To Aldeburgh--a performance of Hail, Bright Cecilia and Coleridge-Taylor's Hiawatha's Wedding Feast -- it could have been me today, but I thought the Purcell was dull (a dull piece, that is) -- the choir I thought performaed very well, the soloists unevenly: Charles Brett (Countertenor)and Christopher Keyte (baritone) performed very well, the others I was sort of indifferent to (except Pears) -- Anthony Rolfe Johnson and John Shirley-Quirk were among the other soloists [don't know why they didn't impress--they're among my favorite singers] and Peter Ashton conducted -- Pears really seems to be aging [he was 65 at the time], but it's quite an experience to see and hear him live -- can't wait to hear him in Death in Venice! -- Hiawatha was much more interesting than I thought it would be -- the piece is repetitive, but has nice tunes, etc. -- the chorus and orchestra (English Chamber Orchestra) sang and played very well -- really impressed with the orchestra: marvelous sound, beautiful ensemble, particularly strings and brass -- I could listen to the orchestra all day

We saw Britten!! [we were in our coach ready to go and a convertible Rolls Royce went by with Imogen Holst driving and Britten and Pears in the back] -- he looks much better than I (at least) expected -- he apparently is allowed to work for an hour or so a day and has written two new works since the illness -- I hope he has many more pieces to come [unfortunately he died of heart failure in December, 1976]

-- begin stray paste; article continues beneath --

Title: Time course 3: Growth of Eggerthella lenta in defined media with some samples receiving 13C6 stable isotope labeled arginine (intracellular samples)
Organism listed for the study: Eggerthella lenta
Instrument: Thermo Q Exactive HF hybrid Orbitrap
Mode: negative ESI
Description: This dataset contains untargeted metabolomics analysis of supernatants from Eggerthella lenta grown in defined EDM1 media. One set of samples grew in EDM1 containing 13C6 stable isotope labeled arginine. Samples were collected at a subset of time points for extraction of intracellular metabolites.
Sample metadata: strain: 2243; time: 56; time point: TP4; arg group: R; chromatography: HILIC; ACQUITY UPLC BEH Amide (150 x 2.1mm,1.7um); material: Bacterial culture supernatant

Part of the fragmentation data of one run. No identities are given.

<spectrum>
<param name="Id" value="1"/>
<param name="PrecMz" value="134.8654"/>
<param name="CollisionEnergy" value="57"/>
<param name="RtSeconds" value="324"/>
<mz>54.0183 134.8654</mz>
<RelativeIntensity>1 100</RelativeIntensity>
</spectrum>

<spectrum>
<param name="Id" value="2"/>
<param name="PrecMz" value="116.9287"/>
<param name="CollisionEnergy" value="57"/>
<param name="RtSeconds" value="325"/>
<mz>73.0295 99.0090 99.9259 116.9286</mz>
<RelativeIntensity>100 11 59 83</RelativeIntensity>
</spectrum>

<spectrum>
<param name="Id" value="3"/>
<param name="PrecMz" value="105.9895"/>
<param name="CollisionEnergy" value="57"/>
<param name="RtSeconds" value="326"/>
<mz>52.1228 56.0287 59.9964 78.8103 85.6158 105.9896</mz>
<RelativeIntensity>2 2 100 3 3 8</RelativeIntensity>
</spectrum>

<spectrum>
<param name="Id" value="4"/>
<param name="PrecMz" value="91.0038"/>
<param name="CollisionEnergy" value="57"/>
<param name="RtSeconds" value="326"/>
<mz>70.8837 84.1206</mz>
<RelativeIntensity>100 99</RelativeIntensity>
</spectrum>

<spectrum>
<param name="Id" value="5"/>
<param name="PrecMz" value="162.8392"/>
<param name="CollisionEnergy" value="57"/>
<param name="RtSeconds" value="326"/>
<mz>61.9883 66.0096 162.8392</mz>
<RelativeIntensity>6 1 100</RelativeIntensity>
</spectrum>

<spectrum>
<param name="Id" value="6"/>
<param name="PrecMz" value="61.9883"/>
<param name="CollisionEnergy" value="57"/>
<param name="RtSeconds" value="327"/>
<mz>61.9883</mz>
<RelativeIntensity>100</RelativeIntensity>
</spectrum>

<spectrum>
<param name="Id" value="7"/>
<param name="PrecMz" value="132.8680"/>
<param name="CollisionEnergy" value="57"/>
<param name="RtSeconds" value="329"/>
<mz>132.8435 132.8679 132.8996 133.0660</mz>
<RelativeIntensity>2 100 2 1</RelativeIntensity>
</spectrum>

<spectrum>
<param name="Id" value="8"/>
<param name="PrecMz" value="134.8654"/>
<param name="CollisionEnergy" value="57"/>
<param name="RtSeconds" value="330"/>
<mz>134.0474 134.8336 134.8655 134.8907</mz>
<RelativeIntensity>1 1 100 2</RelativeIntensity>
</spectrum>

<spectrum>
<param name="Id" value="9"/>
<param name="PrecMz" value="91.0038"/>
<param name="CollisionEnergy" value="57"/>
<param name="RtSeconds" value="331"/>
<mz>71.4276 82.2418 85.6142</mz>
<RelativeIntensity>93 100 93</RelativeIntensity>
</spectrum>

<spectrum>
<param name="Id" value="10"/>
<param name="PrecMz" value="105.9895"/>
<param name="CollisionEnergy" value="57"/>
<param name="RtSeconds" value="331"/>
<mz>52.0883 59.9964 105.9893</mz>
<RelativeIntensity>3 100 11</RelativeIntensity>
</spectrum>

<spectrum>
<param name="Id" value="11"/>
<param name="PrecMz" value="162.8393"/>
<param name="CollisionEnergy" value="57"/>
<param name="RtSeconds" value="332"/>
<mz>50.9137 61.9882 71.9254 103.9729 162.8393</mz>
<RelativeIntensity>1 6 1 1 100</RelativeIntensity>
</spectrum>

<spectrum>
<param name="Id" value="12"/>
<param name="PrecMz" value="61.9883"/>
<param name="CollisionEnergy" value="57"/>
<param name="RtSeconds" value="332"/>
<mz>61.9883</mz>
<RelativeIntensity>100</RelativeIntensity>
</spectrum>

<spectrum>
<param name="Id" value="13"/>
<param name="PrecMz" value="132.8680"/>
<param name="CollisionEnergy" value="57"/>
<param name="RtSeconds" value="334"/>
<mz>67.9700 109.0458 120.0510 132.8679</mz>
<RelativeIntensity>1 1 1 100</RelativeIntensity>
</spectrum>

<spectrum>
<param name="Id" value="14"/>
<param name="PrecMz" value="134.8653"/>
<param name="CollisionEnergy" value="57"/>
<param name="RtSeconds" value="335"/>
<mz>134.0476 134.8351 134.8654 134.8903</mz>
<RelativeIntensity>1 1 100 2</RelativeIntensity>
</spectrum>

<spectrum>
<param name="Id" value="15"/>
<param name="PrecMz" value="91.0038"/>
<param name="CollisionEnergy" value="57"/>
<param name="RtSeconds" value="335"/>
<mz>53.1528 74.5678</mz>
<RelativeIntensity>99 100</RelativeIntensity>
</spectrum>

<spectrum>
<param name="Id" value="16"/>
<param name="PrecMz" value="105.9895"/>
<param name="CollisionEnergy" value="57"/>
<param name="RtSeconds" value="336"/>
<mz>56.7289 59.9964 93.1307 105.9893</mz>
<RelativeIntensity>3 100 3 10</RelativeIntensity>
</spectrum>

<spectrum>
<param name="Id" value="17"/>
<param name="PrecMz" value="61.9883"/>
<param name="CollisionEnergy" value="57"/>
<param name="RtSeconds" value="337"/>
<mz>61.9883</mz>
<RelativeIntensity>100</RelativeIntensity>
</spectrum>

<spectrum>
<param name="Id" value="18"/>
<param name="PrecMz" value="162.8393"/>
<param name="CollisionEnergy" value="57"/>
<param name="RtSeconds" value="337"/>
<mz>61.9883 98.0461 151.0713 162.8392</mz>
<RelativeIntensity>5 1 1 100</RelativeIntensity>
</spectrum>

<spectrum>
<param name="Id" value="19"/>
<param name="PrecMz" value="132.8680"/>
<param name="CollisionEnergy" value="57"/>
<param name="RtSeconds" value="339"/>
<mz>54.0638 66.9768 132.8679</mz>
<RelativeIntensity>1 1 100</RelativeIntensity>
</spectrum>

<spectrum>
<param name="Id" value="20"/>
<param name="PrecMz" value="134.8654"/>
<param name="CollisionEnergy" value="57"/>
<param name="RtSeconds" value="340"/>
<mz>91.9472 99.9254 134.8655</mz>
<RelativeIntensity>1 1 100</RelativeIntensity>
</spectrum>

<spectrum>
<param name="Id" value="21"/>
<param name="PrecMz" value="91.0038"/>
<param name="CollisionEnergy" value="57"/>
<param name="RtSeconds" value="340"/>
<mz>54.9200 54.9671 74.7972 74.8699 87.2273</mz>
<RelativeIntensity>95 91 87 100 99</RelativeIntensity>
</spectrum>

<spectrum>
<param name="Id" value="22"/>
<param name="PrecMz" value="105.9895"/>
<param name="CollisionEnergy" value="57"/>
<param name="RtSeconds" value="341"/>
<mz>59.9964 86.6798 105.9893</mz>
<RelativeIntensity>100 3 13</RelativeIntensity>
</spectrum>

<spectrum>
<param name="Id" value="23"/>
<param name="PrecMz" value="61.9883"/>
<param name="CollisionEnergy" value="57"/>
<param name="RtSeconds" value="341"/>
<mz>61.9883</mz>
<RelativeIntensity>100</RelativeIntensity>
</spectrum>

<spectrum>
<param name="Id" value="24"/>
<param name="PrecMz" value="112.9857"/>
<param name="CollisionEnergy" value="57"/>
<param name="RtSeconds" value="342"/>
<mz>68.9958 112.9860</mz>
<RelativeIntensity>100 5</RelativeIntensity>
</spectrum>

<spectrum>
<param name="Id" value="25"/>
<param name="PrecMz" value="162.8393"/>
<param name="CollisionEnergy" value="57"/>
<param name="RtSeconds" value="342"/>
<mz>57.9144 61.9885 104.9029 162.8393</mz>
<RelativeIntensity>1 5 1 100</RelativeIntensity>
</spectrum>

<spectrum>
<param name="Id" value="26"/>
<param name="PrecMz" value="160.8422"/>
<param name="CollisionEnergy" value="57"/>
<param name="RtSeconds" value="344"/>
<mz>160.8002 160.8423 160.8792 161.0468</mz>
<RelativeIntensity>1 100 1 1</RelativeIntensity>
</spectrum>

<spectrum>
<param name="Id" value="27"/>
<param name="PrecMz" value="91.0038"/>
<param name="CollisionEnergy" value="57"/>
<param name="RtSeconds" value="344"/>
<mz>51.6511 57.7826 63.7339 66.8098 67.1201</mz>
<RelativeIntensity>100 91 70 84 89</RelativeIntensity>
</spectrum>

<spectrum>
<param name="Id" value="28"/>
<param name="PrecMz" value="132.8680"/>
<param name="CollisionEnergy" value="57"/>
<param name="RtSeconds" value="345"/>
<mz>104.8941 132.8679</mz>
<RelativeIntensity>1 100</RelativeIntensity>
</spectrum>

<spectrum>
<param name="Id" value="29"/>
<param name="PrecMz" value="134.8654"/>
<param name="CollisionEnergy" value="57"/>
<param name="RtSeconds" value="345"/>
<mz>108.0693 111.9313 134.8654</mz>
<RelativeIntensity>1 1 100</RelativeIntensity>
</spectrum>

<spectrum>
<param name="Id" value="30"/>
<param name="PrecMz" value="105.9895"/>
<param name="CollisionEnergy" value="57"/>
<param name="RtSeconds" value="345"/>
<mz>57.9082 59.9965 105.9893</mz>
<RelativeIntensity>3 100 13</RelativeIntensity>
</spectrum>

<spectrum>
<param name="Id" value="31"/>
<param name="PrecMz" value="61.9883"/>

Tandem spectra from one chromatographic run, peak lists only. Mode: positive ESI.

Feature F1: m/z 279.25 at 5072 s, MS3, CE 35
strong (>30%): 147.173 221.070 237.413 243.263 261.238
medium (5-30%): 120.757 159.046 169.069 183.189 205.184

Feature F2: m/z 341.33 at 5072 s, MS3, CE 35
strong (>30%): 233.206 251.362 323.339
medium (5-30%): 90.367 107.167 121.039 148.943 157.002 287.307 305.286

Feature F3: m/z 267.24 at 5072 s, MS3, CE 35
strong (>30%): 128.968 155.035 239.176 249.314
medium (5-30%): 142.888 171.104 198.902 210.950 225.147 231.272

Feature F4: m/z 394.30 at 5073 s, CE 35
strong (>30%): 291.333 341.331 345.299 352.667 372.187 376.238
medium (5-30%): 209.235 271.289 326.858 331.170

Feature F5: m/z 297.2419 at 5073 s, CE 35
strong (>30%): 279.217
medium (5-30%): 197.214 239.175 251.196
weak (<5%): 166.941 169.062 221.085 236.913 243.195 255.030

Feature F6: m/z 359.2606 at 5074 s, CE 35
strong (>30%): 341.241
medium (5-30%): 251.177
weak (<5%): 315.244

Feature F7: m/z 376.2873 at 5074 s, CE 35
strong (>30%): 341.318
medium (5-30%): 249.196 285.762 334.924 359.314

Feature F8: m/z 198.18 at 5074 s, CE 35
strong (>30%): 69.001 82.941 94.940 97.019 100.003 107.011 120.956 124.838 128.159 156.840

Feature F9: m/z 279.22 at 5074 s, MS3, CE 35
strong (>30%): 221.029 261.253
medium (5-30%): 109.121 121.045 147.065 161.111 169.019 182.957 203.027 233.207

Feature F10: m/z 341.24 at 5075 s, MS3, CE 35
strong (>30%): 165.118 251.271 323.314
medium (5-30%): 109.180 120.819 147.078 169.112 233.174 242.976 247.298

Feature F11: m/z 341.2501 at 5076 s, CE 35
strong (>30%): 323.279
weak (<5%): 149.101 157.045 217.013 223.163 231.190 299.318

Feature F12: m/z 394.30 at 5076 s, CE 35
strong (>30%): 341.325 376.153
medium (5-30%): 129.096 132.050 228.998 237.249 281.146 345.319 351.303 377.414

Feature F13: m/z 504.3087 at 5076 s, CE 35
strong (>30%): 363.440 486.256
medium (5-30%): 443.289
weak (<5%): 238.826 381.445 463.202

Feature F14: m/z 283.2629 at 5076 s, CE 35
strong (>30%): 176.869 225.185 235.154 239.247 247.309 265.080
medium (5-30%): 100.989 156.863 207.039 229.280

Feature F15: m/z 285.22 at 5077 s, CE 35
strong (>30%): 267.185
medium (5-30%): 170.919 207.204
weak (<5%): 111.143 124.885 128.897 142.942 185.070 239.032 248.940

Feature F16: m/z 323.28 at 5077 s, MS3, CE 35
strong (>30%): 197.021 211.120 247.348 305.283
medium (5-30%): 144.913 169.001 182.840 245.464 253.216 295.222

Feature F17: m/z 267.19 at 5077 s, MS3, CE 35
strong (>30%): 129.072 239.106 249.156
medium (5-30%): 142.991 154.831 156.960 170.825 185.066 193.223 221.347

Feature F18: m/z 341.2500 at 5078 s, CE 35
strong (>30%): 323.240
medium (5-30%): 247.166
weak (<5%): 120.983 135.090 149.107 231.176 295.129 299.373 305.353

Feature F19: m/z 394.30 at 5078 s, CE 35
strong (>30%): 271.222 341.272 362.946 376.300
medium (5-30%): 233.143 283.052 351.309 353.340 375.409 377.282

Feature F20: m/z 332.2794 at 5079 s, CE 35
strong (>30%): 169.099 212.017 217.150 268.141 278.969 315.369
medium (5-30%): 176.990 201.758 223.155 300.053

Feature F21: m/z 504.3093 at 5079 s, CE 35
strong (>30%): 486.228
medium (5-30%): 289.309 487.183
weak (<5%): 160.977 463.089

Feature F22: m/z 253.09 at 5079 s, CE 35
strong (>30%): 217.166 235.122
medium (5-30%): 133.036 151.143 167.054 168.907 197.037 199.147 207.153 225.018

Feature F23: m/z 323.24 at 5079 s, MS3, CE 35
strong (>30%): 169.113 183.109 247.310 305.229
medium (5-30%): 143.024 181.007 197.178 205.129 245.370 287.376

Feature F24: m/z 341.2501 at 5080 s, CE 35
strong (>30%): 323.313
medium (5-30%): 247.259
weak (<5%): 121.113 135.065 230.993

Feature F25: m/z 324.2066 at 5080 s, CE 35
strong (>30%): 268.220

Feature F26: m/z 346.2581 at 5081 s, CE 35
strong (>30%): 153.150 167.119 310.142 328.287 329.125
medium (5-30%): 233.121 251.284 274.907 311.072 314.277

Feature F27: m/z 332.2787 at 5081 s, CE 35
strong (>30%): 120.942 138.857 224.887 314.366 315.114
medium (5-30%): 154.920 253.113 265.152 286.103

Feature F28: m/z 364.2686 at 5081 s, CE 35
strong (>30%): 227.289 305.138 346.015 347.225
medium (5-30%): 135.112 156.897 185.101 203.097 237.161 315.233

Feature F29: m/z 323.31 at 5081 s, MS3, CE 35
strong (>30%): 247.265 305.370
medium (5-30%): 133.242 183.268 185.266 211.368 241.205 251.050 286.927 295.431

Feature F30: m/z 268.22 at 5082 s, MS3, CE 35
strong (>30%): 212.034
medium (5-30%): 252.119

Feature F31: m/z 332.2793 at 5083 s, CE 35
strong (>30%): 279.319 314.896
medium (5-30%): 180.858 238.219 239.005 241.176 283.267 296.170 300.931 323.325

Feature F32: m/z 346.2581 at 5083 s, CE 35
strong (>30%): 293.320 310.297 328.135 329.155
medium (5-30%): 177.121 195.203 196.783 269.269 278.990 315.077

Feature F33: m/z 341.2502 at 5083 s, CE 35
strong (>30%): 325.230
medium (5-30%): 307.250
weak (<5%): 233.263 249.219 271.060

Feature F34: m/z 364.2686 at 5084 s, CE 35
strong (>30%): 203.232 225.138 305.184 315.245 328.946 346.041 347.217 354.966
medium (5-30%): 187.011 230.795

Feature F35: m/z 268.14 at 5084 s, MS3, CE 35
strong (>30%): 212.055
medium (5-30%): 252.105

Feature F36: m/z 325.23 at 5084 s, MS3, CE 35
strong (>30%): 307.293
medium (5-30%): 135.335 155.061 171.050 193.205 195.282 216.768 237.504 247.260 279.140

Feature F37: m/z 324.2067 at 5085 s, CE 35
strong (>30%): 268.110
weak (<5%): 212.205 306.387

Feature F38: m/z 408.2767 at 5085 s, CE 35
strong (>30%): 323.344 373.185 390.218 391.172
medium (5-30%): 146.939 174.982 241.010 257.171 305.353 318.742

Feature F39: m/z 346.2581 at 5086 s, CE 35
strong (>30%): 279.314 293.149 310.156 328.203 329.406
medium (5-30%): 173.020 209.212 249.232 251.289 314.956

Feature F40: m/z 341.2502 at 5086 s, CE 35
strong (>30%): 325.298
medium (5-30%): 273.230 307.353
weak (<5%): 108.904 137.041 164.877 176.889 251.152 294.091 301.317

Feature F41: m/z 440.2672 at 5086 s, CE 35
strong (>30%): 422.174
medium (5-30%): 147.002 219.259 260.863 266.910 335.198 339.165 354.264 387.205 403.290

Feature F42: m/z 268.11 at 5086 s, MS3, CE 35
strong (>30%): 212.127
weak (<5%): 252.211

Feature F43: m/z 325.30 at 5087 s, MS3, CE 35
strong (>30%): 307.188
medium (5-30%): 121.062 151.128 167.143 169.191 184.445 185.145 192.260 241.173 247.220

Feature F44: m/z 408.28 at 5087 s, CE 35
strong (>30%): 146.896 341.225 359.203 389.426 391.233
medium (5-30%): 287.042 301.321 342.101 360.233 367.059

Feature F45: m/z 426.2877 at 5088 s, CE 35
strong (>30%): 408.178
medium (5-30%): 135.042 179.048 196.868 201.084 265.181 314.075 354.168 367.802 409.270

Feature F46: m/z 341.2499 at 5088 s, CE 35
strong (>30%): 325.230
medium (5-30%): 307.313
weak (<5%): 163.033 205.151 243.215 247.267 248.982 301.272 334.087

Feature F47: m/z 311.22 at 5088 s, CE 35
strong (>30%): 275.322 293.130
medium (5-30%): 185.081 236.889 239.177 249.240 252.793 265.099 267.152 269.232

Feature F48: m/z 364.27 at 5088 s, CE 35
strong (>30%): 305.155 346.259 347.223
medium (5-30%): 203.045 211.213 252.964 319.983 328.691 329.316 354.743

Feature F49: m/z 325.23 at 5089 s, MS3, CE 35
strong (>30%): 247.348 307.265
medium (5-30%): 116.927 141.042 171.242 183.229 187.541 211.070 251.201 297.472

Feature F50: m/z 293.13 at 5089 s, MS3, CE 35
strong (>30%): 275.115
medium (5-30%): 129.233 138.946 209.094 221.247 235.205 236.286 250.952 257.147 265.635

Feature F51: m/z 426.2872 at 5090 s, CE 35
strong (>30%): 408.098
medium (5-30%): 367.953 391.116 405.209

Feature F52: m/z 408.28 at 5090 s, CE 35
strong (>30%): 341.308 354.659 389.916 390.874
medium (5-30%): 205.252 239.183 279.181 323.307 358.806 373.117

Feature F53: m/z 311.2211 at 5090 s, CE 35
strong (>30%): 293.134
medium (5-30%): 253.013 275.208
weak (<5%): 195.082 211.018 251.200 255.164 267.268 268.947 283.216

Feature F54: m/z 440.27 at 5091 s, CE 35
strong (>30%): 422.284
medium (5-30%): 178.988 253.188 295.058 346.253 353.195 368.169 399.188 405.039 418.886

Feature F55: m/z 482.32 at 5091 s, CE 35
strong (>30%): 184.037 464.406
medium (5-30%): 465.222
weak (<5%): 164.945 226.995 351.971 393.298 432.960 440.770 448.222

To the ruins of Framlingham Castle for a band concert in the evening (Military Band School) out of doors -- the band wasn't actually very good -- the most interesting thing on the program (except for the Beethoven) was Holst's Eb Band Suite, conducted by Imogen Holst -- that lady has a lot of spirit! It was actually, I thought, the best they played all evening -- to top the evening off (and did it top it off!) we had Beethoven's Battle Symphony--Wellington's Victory, which turned out to be an awful piece (that of it that we listened to) but which came complete with bands marching in from different directions, trumpeters on the castle walls, and some of the most exciting fireworks I've every seen: I as watching extremely closely because it looked as if they would come our way any minute! An absolutely marvelous day and evening -- I only regret we couldn't spend more time In Aldeburgh -- another experience, however, impossible ever to duplicate


Saturday, July 25, 2009

England Study Tour 1975 - 7

Friday, June 20
It continues--more opera at Covent Garden!